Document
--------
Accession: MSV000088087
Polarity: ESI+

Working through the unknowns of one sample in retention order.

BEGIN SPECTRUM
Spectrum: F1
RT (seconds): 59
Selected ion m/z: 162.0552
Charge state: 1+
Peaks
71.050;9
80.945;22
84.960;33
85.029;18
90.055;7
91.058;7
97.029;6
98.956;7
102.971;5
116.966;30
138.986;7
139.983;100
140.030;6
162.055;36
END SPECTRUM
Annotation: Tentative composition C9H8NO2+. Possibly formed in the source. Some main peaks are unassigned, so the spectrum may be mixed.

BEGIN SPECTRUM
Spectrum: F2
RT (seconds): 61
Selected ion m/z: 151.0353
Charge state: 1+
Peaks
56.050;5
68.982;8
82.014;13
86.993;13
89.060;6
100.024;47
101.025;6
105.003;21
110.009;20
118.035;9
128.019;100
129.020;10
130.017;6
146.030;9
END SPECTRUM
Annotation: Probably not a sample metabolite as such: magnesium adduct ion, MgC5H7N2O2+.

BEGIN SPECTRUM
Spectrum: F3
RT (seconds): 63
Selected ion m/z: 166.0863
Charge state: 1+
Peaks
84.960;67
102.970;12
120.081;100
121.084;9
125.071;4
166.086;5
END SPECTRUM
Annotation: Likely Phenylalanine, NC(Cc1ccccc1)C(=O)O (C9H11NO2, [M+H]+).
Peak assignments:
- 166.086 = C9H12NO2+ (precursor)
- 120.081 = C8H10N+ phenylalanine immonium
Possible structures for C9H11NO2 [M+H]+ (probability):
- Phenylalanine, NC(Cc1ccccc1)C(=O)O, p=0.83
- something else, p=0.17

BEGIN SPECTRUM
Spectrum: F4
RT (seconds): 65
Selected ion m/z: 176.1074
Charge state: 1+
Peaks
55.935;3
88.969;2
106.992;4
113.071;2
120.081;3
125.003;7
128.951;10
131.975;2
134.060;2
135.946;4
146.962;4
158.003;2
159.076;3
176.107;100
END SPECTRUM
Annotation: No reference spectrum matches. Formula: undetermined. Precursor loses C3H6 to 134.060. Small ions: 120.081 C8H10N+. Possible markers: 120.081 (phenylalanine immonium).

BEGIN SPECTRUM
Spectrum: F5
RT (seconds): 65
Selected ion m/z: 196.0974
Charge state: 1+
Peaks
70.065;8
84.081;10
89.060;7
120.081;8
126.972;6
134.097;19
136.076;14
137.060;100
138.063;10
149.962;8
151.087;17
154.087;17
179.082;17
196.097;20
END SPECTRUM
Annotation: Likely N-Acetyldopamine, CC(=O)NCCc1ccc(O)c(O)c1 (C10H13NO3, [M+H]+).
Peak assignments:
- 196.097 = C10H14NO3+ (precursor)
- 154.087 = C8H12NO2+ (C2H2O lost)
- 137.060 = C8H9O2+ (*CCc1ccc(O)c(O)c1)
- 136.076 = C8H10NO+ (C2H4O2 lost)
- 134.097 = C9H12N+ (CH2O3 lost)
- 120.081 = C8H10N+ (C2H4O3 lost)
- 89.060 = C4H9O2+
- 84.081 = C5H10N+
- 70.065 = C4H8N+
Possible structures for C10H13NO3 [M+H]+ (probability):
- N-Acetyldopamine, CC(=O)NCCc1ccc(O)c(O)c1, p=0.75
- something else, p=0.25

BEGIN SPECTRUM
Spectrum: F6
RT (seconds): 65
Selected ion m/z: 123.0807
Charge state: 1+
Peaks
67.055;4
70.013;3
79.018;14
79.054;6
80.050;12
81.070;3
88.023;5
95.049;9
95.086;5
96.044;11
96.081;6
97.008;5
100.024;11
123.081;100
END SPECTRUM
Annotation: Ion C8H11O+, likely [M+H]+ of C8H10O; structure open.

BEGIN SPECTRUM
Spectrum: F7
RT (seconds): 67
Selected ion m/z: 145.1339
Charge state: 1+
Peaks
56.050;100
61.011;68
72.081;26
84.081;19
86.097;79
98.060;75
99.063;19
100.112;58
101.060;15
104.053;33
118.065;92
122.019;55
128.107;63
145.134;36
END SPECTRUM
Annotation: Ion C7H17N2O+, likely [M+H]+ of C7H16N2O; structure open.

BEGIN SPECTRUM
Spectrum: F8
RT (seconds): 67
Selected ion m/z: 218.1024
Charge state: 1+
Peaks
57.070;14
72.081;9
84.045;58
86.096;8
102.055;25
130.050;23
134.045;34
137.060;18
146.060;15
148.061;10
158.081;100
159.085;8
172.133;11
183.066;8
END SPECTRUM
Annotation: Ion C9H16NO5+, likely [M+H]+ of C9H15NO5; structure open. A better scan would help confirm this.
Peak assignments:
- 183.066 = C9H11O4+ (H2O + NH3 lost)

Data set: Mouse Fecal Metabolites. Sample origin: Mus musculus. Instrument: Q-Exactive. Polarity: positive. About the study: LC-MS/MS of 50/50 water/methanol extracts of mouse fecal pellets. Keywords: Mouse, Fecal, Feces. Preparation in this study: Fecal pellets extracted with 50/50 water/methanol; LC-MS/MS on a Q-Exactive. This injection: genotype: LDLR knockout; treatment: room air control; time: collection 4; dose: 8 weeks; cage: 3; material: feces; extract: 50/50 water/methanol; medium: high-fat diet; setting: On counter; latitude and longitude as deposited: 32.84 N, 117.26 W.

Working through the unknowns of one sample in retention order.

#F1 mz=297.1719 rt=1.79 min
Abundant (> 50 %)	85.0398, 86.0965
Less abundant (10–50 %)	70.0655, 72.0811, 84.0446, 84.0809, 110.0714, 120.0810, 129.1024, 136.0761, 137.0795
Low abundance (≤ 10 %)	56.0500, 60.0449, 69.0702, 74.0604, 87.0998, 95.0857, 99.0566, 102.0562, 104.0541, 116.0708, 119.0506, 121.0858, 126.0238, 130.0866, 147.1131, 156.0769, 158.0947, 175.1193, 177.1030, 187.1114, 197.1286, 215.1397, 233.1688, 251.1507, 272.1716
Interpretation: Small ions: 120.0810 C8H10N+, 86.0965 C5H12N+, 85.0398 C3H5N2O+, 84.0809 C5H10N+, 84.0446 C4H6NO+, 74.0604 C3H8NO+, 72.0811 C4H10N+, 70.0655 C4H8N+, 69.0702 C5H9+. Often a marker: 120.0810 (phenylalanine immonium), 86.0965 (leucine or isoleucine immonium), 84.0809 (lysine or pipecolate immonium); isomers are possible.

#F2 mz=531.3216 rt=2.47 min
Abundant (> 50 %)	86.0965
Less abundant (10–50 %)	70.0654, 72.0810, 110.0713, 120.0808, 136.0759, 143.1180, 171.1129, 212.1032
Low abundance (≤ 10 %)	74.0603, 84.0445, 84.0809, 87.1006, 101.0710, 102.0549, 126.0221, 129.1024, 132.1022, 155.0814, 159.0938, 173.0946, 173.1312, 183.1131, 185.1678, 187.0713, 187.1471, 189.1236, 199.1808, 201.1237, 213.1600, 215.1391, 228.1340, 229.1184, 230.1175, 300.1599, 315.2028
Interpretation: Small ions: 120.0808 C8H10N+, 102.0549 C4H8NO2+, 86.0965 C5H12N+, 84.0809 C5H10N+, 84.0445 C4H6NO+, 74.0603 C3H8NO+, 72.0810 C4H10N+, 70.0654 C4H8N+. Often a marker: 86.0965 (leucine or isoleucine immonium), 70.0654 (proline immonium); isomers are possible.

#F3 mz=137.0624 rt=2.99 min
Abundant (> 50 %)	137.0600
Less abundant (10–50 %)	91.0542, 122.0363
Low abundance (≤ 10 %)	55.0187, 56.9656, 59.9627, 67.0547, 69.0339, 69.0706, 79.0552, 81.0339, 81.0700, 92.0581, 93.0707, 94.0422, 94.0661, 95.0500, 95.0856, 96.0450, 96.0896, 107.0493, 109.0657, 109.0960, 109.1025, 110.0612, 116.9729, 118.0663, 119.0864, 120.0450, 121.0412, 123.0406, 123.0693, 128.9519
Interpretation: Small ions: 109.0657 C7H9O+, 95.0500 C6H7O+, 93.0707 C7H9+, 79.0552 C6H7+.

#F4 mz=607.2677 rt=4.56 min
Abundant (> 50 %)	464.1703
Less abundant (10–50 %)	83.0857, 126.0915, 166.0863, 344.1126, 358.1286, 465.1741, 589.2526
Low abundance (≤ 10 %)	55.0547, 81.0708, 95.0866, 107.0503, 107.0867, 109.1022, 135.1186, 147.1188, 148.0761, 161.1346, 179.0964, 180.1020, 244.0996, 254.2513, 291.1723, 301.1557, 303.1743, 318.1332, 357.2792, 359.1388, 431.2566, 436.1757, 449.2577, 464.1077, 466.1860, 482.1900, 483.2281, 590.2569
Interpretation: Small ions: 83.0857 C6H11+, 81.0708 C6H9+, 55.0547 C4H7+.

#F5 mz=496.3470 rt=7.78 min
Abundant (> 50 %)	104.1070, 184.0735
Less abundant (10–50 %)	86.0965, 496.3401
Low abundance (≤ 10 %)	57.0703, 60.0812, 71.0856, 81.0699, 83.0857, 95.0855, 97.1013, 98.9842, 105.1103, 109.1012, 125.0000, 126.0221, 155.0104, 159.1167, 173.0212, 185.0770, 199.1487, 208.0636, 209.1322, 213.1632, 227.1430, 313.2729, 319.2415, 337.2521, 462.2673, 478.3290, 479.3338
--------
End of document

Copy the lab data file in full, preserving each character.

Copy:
Accession: MSV000088087
Polarity: ESI+

Working through the unknowns of one sample in retention order.

BEGIN SPECTRUM
Spectrum: F1
RT (seconds): 59
Selected ion m/z: 162.0552
Charge state: 1+
Peaks
71.050;9
80.945;22
84.960;33
85.029;18
90.055;7
91.058;7
97.029;6
98.956;7
102.971;5
116.966;30
138.986;7
139.983;100
140.030;6
162.055;36
END SPECTRUM
Annotation: Tentative composition C9H8NO2+. Possibly formed in the source. Some main peaks are unassigned, so the spectrum may be mixed.

BEGIN SPECTRUM
Spectrum: F2
RT (seconds): 61
Selected ion m/z: 151.0353
Charge state: 1+
Peaks
56.050;5
68.982;8
82.014;13
86.993;13
89.060;6
100.024;47
101.025;6
105.003;21
110.009;20
118.035;9
128.019;100
129.020;10
130.017;6
146.030;9
END SPECTRUM
Annotation: Probably not a sample metabolite as such: magnesium adduct ion, MgC5H7N2O2+.

BEGIN SPECTRUM
Spectrum: F3
RT (seconds): 63
Selected ion m/z: 166.0863
Charge state: 1+
Peaks
84.960;67
102.970;12
120.081;100
121.084;9
125.071;4
166.086;5
END SPECTRUM
Annotation: Likely Phenylalanine, NC(Cc1ccccc1)C(=O)O (C9H11NO2, [M+H]+).
Peak assignments:
- 166.086 = C9H12NO2+ (precursor)
- 120.081 = C8H10N+ phenylalanine immonium
Possible structures for C9H11NO2 [M+H]+ (probability):
- Phenylalanine, NC(Cc1ccccc1)C(=O)O, p=0.83
- something else, p=0.17

BEGIN SPECTRUM
Spectrum: F4
RT (seconds): 65
Selected ion m/z: 176.1074
Charge state: 1+
Peaks
55.935;3
88.969;2
106.992;4
113.071;2
120.081;3
125.003;7
128.951;10
131.975;2
134.060;2
135.946;4
146.962;4
158.003;2
159.076;3
176.107;100
END SPECTRUM
Annotation: No reference spectrum matches. Formula: undetermined. Precursor loses C3H6 to 134.060. Small ions: 120.081 C8H10N+. Possible markers: 120.081 (phenylalanine immonium).

BEGIN SPECTRUM
Spectrum: F5
RT (seconds): 65
Selected ion m/z: 196.0974
Charge state: 1+
Peaks
70.065;8
84.081;10
89.060;7
120.081;8
126.972;6
134.097;19
136.076;14
137.060;100
138.063;10
149.962;8
151.087;17
154.087;17
179.082;17
196.097;20
END SPECTRUM
Annotation: Likely N-Acetyldopamine, CC(=O)NCCc1ccc(O)c(O)c1 (C10H13NO3, [M+H]+).
Peak assignments:
- 196.097 = C10H14NO3+ (precursor)
- 154.087 = C8H12NO2+ (C2H2O lost)
- 137.060 = C8H9O2+ (*CCc1ccc(O)c(O)c1)
- 136.076 = C8H10NO+ (C2H4O2 lost)
- 134.097 = C9H12N+ (CH2O3 lost)
- 120.081 = C8H10N+ (C2H4O3 lost)
- 89.060 = C4H9O2+
- 84.081 = C5H10N+
- 70.065 = C4H8N+
Possible structures for C10H13NO3 [M+H]+ (probability):
- N-Acetyldopamine, CC(=O)NCCc1ccc(O)c(O)c1, p=0.75
- something else, p=0.25

BEGIN SPECTRUM
Spectrum: F6
RT (seconds): 65
Selected ion m/z: 123.0807
Charge state: 1+
Peaks
67.055;4
70.013;3
79.018;14
79.054;6
80.050;12
81.070;3
88.023;5
95.049;9
95.086;5
96.044;11
96.081;6
97.008;5
100.024;11
123.081;100
END SPECTRUM
Annotation: Ion C8H11O+, likely [M+H]+ of C8H10O; structure open.

BEGIN SPECTRUM
Spectrum: F7
RT (seconds): 67
Selected ion m/z: 145.1339
Charge state: 1+
Peaks
56.050;100
61.011;68
72.081;26
84.081;19
86.097;79
98.060;75
99.063;19
100.112;58
101.060;15
104.053;33
118.065;92
122.019;55
128.107;63
145.134;36
END SPECTRUM
Annotation: Ion C7H17N2O+, likely [M+H]+ of C7H16N2O; structure open.

BEGIN SPECTRUM
Spectrum: F8
RT (seconds): 67
Selected ion m/z: 218.1024
Charge state: 1+
Peaks
57.070;14
72.081;9
84.045;58
86.096;8
102.055;25
130.050;23
134.045;34
137.060;18
146.060;15
148.061;10
158.081;100
159.085;8
172.133;11
183.066;8
END SPECTRUM
Annotation: Ion C9H16NO5+, likely [M+H]+ of C9H15NO5; structure open. A better scan would help confirm this.
Peak assignments:
- 183.066 = C9H11O4+ (H2O + NH3 lost)

Data set: Mouse Fecal Metabolites. Sample origin: Mus musculus. Instrument: Q-Exactive. Polarity: positive. About the study: LC-MS/MS of 50/50 water/methanol extracts of mouse fecal pellets. Keywords: Mouse, Fecal, Feces. Preparation in this study: Fecal pellets extracted with 50/50 water/methanol; LC-MS/MS on a Q-Exactive. This injection: genotype: LDLR knockout; treatment: room air control; time: collection 4; dose: 8 weeks; cage: 3; material: feces; extract: 50/50 water/methanol; medium: high-fat diet; setting: On counter; latitude and longitude as deposited: 32.84 N, 117.26 W.

Working through the unknowns of one sample in retention order.

#F1 mz=297.1719 rt=1.79 min
Abundant (> 50 %)	85.0398, 86.0965
Less abundant (10–50 %)	70.0655, 72.0811, 84.0446, 84.0809, 110.0714, 120.0810, 129.1024, 136.0761, 137.0795
Low abundance (≤ 10 %)	56.0500, 60.0449, 69.0702, 74.0604, 87.0998, 95.0857, 99.0566, 102.0562, 104.0541, 116.0708, 119.0506, 121.0858, 126.0238, 130.0866, 147.1131, 156.0769, 158.0947, 175.1193, 177.1030, 187.1114, 197.1286, 215.1397, 233.1688, 251.1507, 272.1716
Interpretation: Small ions: 120.0810 C8H10N+, 86.0965 C5H12N+, 85.0398 C3H5N2O+, 84.0809 C5H10N+, 84.0446 C4H6NO+, 74.0604 C3H8NO+, 72.0811 C4H10N+, 70.0655 C4H8N+, 69.0702 C5H9+. Often a marker: 120.0810 (phenylalanine immonium), 86.0965 (leucine or isoleucine immonium), 84.0809 (lysine or pipecolate immonium); isomers are possible.

#F2 mz=531.3216 rt=2.47 min
Abundant (> 50 %)	86.0965
Less abundant (10–50 %)	70.0654, 72.0810, 110.0713, 120.0808, 136.0759, 143.1180, 171.1129, 212.1032
Low abundance (≤ 10 %)	74.0603, 84.0445, 84.0809, 87.1006, 101.0710, 102.0549, 126.0221, 129.1024, 132.1022, 155.0814, 159.0938, 173.0946, 173.1312, 183.1131, 185.1678, 187.0713, 187.1471, 189.1236, 199.1808, 201.1237, 213.1600, 215.1391, 228.1340, 229.1184, 230.1175, 300.1599, 315.2028
Interpretation: Small ions: 120.0808 C8H10N+, 102.0549 C4H8NO2+, 86.0965 C5H12N+, 84.0809 C5H10N+, 84.0445 C4H6NO+, 74.0603 C3H8NO+, 72.0810 C4H10N+, 70.0654 C4H8N+. Often a marker: 86.0965 (leucine or isoleucine immonium), 70.0654 (proline immonium); isomers are possible.

#F3 mz=137.0624 rt=2.99 min
Abundant (> 50 %)	137.0600
Less abundant (10–50 %)	91.0542, 122.0363
Low abundance (≤ 10 %)	55.0187, 56.9656, 59.9627, 67.0547, 69.0339, 69.0706, 79.0552, 81.0339, 81.0700, 92.0581, 93.0707, 94.0422, 94.0661, 95.0500, 95.0856, 96.0450, 96.0896, 107.0493, 109.0657, 109.0960, 109.1025, 110.0612, 116.9729, 118.0663, 119.0864, 120.0450, 121.0412, 123.0406, 123.0693, 128.9519
Interpretation: Small ions: 109.0657 C7H9O+, 95.0500 C6H7O+, 93.0707 C7H9+, 79.0552 C6H7+.

#F4 mz=607.2677 rt=4.56 min
Abundant (> 50 %)	464.1703
Less abundant (10–50 %)	83.0857, 126.0915, 166.0863, 344.1126, 358.1286, 465.1741, 589.2526
Low abundance (≤ 10 %)	55.0547, 81.0708, 95.0866, 107.0503, 107.0867, 109.1022, 135.1186, 147.1188, 148.0761, 161.1346, 179.0964, 180.1020, 244.0996, 254.2513, 291.1723, 301.1557, 303.1743, 318.1332, 357.2792, 359.1388, 431.2566, 436.1757, 449.2577, 464.1077, 466.1860, 482.1900, 483.2281, 590.2569
Interpretation: Small ions: 83.0857 C6H11+, 81.0708 C6H9+, 55.0547 C4H7+.

#F5 mz=496.3470 rt=7.78 min
Abundant (> 50 %)	104.1070, 184.0735
Less abundant (10–50 %)	86.0965, 496.3401
Low abundance (≤ 10 %)	57.0703, 60.0812, 71.0856, 81.0699, 83.0857, 95.0855, 97.1013, 98.9842, 105.1103, 109.1012, 125.0000, 126.0221, 155.0104, 159.1167, 173.0212, 185.0770, 199.1487, 208.0636, 209.1322, 213.1632, 227.1430, 313.2729, 319.2415, 337.2521, 462.2673, 478.3290, 479.3338